Research has found that the love (or lack thereof) of a father affects a boy’s behavior, self-esteem, emotional stability, and mental health. While this is also true of a mother’s love, Ronald P. Rohner, Director of the Center for the Study of Parental Acceptance and Rejection at the University of Connecticut, states that in some cases, “The withdrawal of a father's love seems to play a bigger role in kids' problems with personality and psychological adjustment, delinquency, and substance abuse.”
The presence of a father’s love in the lives of their sons boosts their boys' sense of well-being and actually plays a significant role in their boys' emotional and physical health.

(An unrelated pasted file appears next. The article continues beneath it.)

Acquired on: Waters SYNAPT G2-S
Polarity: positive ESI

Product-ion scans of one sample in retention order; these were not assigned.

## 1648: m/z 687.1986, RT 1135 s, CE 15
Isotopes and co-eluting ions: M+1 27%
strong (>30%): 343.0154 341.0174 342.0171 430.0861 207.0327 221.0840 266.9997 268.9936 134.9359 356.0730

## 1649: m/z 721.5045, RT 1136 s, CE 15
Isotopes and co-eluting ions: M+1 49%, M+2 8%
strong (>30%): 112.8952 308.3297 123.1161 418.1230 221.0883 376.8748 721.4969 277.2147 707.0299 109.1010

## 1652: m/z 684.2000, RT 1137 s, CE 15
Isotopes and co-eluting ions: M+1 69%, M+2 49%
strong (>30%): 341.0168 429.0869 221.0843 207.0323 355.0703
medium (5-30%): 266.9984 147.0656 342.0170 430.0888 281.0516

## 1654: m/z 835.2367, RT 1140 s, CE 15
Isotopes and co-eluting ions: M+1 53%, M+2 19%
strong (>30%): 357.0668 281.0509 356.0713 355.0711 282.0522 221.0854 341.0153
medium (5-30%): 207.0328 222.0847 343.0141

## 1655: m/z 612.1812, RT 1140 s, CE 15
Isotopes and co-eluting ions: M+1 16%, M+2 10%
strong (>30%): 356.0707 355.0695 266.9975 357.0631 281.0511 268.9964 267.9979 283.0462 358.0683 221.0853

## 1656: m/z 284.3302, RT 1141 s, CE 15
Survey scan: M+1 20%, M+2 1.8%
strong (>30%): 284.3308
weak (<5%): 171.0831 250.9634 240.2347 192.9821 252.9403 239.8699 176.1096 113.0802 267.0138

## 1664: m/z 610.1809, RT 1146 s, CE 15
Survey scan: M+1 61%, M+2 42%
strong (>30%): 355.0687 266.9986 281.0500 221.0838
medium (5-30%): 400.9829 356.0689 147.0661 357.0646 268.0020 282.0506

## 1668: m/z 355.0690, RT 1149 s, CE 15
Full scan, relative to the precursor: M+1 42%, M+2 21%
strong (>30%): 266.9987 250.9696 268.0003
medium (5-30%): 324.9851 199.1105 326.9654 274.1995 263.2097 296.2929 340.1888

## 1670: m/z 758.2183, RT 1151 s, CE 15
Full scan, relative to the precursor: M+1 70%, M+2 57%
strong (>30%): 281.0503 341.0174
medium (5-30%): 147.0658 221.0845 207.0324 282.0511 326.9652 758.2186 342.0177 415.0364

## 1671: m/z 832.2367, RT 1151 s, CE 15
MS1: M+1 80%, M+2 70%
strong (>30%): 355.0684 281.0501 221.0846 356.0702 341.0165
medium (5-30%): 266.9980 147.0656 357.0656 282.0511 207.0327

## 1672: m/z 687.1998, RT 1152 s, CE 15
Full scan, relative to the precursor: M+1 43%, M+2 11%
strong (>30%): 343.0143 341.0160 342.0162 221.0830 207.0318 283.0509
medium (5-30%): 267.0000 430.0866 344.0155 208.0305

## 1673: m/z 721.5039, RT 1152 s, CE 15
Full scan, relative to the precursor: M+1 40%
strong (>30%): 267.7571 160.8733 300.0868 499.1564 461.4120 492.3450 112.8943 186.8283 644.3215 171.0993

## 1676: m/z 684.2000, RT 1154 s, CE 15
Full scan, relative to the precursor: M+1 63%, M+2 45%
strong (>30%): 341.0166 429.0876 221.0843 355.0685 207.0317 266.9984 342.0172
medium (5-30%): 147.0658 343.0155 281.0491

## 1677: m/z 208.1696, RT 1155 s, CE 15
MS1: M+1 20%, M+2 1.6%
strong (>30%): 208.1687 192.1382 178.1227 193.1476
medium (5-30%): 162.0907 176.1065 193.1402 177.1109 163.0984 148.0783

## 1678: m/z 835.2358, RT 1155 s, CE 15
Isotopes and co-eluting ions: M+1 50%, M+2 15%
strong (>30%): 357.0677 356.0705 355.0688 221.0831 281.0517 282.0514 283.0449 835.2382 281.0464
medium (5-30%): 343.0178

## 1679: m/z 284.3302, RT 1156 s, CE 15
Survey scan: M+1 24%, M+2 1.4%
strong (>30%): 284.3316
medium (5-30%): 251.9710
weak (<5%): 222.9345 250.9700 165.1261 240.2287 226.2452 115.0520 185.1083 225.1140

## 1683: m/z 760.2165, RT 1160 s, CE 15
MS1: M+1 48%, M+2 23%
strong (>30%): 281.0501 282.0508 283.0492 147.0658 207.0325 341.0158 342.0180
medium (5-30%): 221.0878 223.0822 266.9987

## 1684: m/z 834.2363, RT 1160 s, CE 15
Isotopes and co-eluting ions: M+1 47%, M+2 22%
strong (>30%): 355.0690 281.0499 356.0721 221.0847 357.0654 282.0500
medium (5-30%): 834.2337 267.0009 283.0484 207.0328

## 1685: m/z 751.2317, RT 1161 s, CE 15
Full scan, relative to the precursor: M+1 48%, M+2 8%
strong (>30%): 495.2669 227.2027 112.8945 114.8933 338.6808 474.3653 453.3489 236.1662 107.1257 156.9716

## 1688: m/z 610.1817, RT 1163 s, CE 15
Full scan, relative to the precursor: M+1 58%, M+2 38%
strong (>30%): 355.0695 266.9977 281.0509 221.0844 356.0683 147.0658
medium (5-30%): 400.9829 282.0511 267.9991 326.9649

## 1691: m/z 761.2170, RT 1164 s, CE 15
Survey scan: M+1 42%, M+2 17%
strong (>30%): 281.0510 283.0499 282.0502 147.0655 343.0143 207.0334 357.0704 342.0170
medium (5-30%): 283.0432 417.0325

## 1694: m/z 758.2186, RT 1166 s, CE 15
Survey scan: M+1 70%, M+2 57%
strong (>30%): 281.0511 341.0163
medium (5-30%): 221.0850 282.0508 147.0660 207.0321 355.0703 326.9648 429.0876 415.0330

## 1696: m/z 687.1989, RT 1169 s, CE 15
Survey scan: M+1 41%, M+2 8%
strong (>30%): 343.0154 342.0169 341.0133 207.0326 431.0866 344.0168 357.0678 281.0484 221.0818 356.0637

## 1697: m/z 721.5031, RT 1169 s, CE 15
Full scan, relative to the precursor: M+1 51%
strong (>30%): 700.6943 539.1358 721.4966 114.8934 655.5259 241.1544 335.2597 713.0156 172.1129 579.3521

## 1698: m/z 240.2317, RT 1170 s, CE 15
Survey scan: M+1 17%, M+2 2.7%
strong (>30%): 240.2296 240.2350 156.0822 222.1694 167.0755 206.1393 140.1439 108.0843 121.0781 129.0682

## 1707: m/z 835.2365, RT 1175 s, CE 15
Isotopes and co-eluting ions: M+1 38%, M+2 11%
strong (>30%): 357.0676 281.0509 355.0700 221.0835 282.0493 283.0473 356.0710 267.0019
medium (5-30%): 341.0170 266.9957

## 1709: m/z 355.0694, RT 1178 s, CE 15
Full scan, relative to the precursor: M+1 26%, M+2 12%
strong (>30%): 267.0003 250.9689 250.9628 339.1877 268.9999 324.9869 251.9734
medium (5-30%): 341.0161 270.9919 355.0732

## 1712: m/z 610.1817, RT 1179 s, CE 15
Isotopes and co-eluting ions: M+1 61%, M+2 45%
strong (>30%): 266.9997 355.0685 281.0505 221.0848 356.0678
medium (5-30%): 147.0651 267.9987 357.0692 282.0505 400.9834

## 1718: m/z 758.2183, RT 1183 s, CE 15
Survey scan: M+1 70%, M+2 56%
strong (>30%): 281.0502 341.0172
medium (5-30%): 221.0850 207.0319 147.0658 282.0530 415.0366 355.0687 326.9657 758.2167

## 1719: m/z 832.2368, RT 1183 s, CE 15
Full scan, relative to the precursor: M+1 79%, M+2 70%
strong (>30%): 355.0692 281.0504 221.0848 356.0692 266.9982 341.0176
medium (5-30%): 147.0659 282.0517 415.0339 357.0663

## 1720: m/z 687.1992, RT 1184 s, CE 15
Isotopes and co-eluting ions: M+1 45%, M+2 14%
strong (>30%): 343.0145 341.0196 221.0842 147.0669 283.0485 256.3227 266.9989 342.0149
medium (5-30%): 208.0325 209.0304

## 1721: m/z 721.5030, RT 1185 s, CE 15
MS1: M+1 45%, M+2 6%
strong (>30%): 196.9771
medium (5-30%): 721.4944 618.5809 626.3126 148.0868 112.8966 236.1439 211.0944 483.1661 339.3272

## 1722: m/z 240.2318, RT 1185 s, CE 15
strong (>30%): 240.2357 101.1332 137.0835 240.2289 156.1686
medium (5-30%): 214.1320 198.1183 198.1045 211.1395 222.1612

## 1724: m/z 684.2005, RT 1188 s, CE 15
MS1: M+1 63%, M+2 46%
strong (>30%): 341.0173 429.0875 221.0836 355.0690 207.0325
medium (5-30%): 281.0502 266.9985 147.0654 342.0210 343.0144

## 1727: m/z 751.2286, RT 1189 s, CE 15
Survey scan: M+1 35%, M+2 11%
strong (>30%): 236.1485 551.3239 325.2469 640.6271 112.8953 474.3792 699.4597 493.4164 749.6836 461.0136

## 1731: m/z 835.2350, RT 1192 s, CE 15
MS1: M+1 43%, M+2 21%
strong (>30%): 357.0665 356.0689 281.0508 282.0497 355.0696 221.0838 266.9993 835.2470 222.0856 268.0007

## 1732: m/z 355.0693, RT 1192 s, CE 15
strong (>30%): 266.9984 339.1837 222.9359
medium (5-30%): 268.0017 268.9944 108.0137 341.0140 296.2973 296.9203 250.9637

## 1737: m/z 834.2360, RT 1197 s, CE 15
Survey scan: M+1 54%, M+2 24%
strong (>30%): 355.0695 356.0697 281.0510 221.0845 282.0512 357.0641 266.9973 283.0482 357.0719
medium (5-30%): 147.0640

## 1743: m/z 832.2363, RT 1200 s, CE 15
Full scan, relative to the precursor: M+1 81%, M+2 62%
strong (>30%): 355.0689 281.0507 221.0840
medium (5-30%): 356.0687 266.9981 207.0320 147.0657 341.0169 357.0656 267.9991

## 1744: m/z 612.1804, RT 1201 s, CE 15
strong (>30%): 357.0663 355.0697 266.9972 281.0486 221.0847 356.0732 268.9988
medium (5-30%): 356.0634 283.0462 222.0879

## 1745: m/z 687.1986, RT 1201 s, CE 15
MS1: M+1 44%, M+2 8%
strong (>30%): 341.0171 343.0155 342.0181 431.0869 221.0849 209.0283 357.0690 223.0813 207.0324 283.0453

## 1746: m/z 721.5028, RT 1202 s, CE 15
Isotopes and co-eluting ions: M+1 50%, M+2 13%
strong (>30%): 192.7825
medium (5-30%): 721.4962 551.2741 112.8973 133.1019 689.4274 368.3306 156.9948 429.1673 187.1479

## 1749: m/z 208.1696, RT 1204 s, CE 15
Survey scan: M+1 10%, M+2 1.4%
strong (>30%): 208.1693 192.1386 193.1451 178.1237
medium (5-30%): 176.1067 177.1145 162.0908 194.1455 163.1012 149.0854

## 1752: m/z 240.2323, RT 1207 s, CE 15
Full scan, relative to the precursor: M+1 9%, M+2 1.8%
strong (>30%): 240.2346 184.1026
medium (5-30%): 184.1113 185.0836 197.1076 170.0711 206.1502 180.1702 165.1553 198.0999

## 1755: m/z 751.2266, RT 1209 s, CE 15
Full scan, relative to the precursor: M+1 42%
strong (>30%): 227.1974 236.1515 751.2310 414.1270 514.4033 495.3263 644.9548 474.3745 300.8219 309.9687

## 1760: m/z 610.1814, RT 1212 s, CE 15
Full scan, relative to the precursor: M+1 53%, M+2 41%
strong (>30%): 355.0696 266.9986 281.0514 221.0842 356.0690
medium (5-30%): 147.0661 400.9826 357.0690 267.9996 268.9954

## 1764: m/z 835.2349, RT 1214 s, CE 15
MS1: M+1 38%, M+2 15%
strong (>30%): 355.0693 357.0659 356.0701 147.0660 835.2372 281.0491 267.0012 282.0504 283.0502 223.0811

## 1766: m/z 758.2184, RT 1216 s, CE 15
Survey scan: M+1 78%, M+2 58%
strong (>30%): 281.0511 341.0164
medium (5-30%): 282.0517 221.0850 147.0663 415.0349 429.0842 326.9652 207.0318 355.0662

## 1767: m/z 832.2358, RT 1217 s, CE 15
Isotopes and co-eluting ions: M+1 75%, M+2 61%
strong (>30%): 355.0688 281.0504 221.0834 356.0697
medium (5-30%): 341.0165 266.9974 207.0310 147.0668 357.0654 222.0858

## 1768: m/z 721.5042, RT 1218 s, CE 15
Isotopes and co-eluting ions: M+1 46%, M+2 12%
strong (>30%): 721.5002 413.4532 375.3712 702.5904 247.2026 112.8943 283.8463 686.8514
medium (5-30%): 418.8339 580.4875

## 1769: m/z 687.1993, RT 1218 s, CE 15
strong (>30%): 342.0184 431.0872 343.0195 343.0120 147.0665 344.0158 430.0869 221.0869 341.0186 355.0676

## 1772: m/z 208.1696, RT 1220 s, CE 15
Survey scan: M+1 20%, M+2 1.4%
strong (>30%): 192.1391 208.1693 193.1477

For good or bad, we fathers are teaching our sons about what it means to be a man. Spending time with them, being honest with them, giving them constant words of encouragement, and showing love to their mother gives them confidence, teaches them the importance of integrity, shows them how to value themselves and others, and proves to them, beyond a shadow of a doubt, that they matter.
But fathers who don't take their role seriously, often in an effort to appease their guilt, continue to downplay their role in the lives of their children. They excuse their lack of regular involvement in their kids’ lives by reasoning that it’s not the “quantity” of time they spend with their children that’s important, it’s the “quality” of that time. There is an old Greek term that describes that kind of thinking: loadus of crapicus. Boys need their fathers’ love and nothing shows that love more than spending time with them.